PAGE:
Spuyten Duyvil station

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Spuyten Duyvil
Spuyten Duyvil train station.jpg
The Henry Hudson Bridge above the Spuyten Duyvil platform.
General information
LocationEdsall Avenue, Spuyten Duyvil, Bronx, New York
Coordinates40°52′44″N 73°55′22″W / 40.8789°N 73.9227°W / 40.8789; -73.9227Coordinates: 40°52′44″N 73°55′22″W / 40.8789°N 73.9227°W / 40.8789; -73.9227
Owned byMetro-North Railroad
Line(s)Hudson Line
Platforms1 side platform
1 island platform
ConnectionsHudson Rail Link: J, K, L, M
Disabled accessyes (northbound platform only)
Other information
Fare zone2
Electrified700V (DC) third rail
2006237,380 Steady 0%
Preceding station MTA NYC logo.svg Metro-North Railroad Following station
Riverdale Hudson Line Marble Hill
Former services
Preceding station New York Central Railroad Following station
toward Peekskill
Hudson Division Marble Hill
toward New York
Storage track
Curve on Hudson Line

Spuyten Duyvil station is a commuter rail stop on the Metro-North Railroad's Hudson Line, serving the Spuyten Duyvil neighborhood of the Bronx, New York City.

As of August 2006, daily commuter ridership was 913 and there were 100 parking spots.[1] More than half of the commuters travel to the station using the Hudson Rail Link bus.[2]


Fires and vandalism[edit]

Through the 1950s and the 1960s, the New York Central Railroad depot at Spuyten Duvyil was subject to frequent vandalism.[citation needed] Throughout this time period, multiple stations were also subjected to fires, including Marble Hill (1951 and 1960[3]) and Mount Saint Vincent stations (1957[3]). The railroad let the station depots at Spuyten Duyvil be subject to damage, with the windows on the wooden structure boarded up and broken. The depot was always locked and only staff was an employee to sell monthly commutation tickets. There were complaints about the stairways being closed, requiring people to cross the tracks. Vandalism was also common, along with common crimes such as burglary.[4] Someone stole the oil heater from the depot in 1956.[5] The southbound depot caught fire in 1956 as well.[6] The railroad tried to sell the northbound depot in 1957 for uses other than a railroad station, but no one took advantage.[7]

On July 29, 1957, the station caught fire at 7:20 am. The New York Central suspended service along the Hudson Division. The fire was under control by 8:44 am, but the railroad congestion took a while to be handled. More than 5,000 people were delayed from work to the damage.[8] The damage to the station included the station depot, parts of the platform and parts of the stairway. The repairs were finished in August 1957.[9] Locals wanted some changes in how buildings are maintained after the fire in July 1957, noting that the railroad did not even patrol the area to keep people from destroying the depot.[10] In December 1957, the railroad razed the northbound depot, with all operations shifted to the southbound depot, rebuilt from the 1956 fire.[6]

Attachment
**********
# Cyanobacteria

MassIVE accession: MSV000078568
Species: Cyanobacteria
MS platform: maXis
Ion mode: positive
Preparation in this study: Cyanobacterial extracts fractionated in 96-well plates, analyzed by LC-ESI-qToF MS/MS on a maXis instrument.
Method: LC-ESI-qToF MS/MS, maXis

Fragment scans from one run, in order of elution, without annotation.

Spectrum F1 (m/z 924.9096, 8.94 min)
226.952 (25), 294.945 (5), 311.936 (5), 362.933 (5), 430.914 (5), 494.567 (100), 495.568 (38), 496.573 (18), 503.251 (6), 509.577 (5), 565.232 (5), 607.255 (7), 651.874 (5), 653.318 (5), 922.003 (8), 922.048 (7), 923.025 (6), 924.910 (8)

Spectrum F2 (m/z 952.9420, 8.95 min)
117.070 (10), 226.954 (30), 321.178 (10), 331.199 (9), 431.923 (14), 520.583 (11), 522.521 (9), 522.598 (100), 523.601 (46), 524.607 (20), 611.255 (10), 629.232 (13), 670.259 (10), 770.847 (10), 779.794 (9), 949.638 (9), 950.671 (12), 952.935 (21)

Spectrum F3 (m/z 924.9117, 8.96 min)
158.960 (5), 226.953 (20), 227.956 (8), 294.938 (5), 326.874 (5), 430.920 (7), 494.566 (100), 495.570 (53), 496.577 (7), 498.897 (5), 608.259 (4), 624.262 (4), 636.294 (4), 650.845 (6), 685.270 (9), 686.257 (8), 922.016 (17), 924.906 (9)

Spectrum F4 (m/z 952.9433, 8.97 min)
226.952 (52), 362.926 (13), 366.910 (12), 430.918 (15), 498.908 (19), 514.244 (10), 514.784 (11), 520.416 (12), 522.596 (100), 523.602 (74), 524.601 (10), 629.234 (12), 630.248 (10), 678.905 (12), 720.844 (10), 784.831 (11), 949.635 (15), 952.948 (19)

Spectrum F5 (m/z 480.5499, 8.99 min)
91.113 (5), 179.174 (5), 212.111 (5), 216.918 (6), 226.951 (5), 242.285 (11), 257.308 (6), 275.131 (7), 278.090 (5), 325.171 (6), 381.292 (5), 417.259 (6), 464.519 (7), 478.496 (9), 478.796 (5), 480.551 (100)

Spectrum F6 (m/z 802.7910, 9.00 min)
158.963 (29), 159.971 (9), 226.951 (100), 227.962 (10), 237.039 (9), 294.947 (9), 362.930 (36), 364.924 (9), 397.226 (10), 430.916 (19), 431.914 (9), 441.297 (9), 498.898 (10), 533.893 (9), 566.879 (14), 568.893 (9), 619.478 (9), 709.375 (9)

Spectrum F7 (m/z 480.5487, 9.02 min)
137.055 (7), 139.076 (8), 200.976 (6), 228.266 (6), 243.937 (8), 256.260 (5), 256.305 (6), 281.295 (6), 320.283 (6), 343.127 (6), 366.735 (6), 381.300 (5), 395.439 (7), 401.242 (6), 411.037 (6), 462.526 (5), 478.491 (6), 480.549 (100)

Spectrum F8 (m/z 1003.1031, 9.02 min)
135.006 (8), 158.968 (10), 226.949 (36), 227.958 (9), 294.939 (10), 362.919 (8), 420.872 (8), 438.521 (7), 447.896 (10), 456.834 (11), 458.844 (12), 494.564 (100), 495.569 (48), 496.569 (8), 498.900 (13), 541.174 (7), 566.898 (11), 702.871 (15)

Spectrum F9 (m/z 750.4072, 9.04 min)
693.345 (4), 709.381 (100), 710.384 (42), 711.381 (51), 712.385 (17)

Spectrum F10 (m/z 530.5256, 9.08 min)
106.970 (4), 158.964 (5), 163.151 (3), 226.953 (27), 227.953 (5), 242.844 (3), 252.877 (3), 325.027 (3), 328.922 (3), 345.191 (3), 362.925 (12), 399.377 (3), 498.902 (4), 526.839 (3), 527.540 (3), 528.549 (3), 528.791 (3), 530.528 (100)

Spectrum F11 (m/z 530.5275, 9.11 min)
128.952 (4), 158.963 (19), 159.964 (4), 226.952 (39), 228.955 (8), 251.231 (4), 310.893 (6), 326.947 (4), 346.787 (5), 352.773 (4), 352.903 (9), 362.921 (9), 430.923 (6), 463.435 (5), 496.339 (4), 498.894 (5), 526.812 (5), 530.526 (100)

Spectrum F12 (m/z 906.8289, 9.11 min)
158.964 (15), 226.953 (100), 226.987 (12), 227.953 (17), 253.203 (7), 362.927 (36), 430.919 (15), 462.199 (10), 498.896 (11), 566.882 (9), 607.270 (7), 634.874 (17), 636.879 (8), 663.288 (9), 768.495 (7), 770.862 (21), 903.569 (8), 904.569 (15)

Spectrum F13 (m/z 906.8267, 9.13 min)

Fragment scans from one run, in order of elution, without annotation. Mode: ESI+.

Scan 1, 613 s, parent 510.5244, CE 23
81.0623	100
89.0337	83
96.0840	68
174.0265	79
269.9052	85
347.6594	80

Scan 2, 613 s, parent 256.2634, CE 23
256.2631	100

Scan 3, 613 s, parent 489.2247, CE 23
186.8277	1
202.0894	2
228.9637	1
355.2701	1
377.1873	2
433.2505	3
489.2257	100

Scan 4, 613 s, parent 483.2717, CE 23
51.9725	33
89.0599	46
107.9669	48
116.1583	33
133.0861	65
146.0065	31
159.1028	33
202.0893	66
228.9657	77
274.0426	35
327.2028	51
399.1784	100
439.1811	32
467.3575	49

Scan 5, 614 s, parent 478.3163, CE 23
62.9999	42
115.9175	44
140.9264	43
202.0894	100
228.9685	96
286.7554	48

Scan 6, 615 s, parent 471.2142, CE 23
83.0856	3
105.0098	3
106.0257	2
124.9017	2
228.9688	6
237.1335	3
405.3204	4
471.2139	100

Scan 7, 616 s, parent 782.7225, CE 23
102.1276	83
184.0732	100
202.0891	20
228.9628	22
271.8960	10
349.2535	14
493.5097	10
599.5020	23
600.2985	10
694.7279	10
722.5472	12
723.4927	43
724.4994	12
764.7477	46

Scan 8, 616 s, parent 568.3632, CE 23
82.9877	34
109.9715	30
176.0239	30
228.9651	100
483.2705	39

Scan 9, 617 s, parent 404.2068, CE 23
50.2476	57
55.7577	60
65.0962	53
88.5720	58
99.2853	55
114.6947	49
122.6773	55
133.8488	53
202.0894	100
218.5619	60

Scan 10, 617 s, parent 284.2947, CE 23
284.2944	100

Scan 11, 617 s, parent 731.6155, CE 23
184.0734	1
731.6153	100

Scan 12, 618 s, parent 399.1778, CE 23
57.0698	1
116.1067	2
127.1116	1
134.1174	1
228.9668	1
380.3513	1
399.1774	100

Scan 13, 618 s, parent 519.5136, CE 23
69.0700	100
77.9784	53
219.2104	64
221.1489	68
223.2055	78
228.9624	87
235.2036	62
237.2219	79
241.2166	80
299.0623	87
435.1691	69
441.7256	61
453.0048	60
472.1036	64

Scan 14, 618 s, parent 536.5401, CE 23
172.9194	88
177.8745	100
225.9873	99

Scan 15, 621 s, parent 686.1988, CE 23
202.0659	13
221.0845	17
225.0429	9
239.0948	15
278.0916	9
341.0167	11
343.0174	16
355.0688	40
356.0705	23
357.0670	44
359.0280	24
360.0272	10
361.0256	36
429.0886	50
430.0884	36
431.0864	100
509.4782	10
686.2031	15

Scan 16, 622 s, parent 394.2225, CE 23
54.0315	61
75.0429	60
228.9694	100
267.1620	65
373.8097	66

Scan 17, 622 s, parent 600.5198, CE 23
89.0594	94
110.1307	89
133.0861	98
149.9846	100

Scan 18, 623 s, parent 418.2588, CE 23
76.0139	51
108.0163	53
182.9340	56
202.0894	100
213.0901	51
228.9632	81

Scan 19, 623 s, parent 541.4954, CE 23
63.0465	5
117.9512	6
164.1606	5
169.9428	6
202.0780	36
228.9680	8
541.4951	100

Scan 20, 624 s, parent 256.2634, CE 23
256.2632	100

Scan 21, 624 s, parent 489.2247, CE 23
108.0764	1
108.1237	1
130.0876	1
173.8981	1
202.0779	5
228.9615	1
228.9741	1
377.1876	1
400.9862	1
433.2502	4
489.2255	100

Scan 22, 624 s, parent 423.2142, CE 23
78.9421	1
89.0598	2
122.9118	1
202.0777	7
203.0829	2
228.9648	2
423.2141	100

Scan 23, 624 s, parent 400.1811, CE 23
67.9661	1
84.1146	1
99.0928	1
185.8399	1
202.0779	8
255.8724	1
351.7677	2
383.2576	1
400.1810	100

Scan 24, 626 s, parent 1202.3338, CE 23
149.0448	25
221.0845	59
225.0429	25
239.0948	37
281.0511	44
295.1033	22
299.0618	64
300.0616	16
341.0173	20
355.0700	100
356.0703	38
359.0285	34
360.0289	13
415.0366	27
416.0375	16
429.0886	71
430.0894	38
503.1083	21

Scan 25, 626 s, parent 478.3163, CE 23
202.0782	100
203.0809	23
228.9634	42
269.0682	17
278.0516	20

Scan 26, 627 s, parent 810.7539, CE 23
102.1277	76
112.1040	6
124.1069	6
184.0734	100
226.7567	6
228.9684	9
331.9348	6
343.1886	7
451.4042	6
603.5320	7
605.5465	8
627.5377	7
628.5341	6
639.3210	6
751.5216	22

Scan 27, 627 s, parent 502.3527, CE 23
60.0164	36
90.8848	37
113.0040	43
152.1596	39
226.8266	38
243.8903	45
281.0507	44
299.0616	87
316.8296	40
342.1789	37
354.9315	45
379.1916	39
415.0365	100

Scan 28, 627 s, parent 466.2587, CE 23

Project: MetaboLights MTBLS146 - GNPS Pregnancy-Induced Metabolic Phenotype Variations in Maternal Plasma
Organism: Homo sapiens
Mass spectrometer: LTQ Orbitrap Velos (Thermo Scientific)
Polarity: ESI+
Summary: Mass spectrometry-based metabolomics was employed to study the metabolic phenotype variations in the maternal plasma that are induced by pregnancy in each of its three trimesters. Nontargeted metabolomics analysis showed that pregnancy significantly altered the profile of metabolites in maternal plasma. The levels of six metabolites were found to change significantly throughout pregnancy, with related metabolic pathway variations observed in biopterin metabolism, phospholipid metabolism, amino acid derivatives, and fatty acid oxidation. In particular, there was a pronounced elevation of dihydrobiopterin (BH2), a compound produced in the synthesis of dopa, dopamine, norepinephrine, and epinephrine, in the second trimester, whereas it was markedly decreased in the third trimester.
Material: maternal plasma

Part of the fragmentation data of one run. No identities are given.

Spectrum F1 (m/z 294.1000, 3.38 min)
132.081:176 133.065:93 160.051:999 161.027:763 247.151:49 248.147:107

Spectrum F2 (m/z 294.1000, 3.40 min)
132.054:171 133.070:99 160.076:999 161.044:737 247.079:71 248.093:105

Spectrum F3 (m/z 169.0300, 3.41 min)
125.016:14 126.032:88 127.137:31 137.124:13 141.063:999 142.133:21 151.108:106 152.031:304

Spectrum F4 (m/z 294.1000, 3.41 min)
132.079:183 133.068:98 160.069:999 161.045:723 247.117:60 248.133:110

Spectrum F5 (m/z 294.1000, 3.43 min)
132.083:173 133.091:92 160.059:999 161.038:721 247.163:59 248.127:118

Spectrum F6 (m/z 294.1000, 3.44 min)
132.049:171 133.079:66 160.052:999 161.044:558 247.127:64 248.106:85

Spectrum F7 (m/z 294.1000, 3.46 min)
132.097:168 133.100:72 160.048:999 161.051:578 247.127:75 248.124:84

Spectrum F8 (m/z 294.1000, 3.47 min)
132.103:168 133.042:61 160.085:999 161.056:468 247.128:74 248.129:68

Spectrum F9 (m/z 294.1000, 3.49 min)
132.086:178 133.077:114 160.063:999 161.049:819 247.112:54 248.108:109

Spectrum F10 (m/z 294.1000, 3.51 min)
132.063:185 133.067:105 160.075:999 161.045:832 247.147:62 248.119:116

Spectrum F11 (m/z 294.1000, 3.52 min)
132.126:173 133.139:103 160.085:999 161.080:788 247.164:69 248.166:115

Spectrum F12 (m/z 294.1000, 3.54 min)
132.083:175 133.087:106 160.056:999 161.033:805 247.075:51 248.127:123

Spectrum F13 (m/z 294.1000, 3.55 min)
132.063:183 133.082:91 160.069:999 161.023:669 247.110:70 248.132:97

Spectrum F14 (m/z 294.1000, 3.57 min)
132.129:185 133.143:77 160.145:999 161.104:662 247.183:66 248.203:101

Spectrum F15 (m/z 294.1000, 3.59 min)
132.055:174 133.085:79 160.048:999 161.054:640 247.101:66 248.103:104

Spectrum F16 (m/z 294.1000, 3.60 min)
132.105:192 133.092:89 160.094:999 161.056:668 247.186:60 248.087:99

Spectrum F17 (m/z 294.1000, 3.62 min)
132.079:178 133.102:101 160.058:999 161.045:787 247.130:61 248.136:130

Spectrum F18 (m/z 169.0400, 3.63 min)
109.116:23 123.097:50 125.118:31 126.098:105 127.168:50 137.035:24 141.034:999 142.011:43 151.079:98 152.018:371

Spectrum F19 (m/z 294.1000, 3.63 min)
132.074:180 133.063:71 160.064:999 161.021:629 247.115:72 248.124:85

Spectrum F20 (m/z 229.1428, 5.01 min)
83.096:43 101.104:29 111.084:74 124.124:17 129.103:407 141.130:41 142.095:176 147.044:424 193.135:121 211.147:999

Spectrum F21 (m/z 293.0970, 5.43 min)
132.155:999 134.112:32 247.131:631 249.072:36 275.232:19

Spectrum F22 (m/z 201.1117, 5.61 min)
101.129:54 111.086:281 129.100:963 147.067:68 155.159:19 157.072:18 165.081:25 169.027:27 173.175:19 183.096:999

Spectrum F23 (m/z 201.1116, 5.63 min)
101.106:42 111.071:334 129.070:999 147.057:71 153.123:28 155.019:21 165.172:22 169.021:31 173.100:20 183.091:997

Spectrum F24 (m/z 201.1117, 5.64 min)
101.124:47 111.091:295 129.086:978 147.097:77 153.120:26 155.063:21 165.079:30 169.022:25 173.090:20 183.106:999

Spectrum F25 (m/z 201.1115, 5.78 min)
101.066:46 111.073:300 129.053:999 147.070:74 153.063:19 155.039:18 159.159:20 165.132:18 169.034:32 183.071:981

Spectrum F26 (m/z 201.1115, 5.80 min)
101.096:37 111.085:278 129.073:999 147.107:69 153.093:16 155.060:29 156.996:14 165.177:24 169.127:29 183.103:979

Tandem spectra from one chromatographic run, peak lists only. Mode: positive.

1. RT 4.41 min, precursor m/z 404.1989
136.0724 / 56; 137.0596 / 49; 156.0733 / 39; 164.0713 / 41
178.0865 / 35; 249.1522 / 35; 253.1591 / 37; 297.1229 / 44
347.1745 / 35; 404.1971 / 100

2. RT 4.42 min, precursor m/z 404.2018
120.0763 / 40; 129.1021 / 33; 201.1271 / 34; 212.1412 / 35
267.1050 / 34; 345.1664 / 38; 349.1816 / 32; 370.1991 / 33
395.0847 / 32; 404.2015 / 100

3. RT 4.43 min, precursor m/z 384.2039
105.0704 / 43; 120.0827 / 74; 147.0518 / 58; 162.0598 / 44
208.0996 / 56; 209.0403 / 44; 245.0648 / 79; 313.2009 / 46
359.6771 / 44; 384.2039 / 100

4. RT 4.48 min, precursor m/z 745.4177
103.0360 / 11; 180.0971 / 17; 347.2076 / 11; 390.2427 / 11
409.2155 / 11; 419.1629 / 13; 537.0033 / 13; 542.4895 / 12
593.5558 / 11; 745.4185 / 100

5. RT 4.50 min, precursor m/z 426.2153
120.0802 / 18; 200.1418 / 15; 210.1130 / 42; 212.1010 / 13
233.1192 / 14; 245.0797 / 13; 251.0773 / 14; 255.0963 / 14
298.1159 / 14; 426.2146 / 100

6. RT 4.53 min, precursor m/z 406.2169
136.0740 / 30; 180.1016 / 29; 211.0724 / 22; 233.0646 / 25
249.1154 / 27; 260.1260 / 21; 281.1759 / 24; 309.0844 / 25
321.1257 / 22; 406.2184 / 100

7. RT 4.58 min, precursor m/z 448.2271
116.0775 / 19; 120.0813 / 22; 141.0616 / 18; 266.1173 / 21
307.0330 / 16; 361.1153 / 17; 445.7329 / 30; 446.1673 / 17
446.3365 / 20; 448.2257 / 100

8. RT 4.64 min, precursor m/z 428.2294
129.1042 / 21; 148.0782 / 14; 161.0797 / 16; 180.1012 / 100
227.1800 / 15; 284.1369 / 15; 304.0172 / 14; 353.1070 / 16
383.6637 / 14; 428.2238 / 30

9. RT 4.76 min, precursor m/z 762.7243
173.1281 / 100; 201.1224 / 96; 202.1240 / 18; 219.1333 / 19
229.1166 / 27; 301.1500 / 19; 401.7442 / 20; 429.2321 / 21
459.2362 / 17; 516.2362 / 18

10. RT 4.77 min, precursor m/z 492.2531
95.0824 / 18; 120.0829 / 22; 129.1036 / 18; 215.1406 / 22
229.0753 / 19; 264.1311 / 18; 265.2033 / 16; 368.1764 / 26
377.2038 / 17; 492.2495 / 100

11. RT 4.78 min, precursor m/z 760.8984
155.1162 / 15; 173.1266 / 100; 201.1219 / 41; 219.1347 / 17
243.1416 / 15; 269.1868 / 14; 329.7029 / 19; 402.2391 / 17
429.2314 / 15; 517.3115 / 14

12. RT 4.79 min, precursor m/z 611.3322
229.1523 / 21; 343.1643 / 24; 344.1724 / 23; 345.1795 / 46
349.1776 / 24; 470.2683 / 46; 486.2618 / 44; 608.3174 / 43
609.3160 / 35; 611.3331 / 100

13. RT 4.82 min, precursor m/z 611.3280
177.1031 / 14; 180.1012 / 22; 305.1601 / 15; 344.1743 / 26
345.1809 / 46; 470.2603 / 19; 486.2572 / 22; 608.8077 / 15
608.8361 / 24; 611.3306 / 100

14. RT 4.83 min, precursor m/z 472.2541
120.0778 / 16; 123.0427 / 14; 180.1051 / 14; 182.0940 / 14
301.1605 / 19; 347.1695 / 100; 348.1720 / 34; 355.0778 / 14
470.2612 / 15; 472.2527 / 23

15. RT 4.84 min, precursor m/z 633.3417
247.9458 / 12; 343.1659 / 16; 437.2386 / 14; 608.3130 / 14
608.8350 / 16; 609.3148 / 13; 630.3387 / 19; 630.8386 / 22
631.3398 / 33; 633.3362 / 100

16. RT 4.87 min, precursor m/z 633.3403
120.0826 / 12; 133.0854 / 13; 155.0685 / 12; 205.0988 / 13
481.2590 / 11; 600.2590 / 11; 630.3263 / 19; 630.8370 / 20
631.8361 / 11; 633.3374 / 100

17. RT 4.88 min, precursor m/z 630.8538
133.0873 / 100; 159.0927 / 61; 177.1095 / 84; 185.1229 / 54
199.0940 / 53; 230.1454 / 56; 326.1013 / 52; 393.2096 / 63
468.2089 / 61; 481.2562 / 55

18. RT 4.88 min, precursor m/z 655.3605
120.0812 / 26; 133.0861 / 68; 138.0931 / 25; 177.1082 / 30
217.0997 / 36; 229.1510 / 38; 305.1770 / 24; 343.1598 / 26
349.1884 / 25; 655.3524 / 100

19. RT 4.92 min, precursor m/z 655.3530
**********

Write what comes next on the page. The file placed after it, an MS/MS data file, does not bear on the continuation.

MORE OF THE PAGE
Yet another fire broke out on the morning of April 19, 1966. This fire engulfed more of the platform and the stairs leading down to the platform. However, this time, the fire department had trouble reaching the station due to poor parking by commuters and had to spend time getting the hoses down from nearby Johnson Avenue to fight with. The fire lasted forty minutes and held up three trains. The railroad made quick repairs to ensure clean service on April 20.[11]

However, the station depot burned for good on June 29, 1969, when the southbound station depot and the downtown platform caught fire once again. Around 2:30 pm that afternoon, the station building walls and platform. The platform itself had suffered a fire on June 24, taking out 30 feet (9.1 m) of the structure. The fires delayed some Penn Central Railroad trains, but not many due to a smaller Saturday schedule. Despite extinguishing both fires, no one could answer the source of the blaze.[12] A lean-to that was built for Spuyten Duyvil burned down in the winter of 1958–1959. Despite that, a building was constructed for the maintenance crews to use, leaving the commuters exposed to the elements. This included using the stairs as shelters for rain.[13] The railroad put up two three-sided "chicken coop" shelters for commuters to use, to their displeasure. The residents put up signs referring to the shelters as "'roosters" and "hens" to voice their displeasure.[14]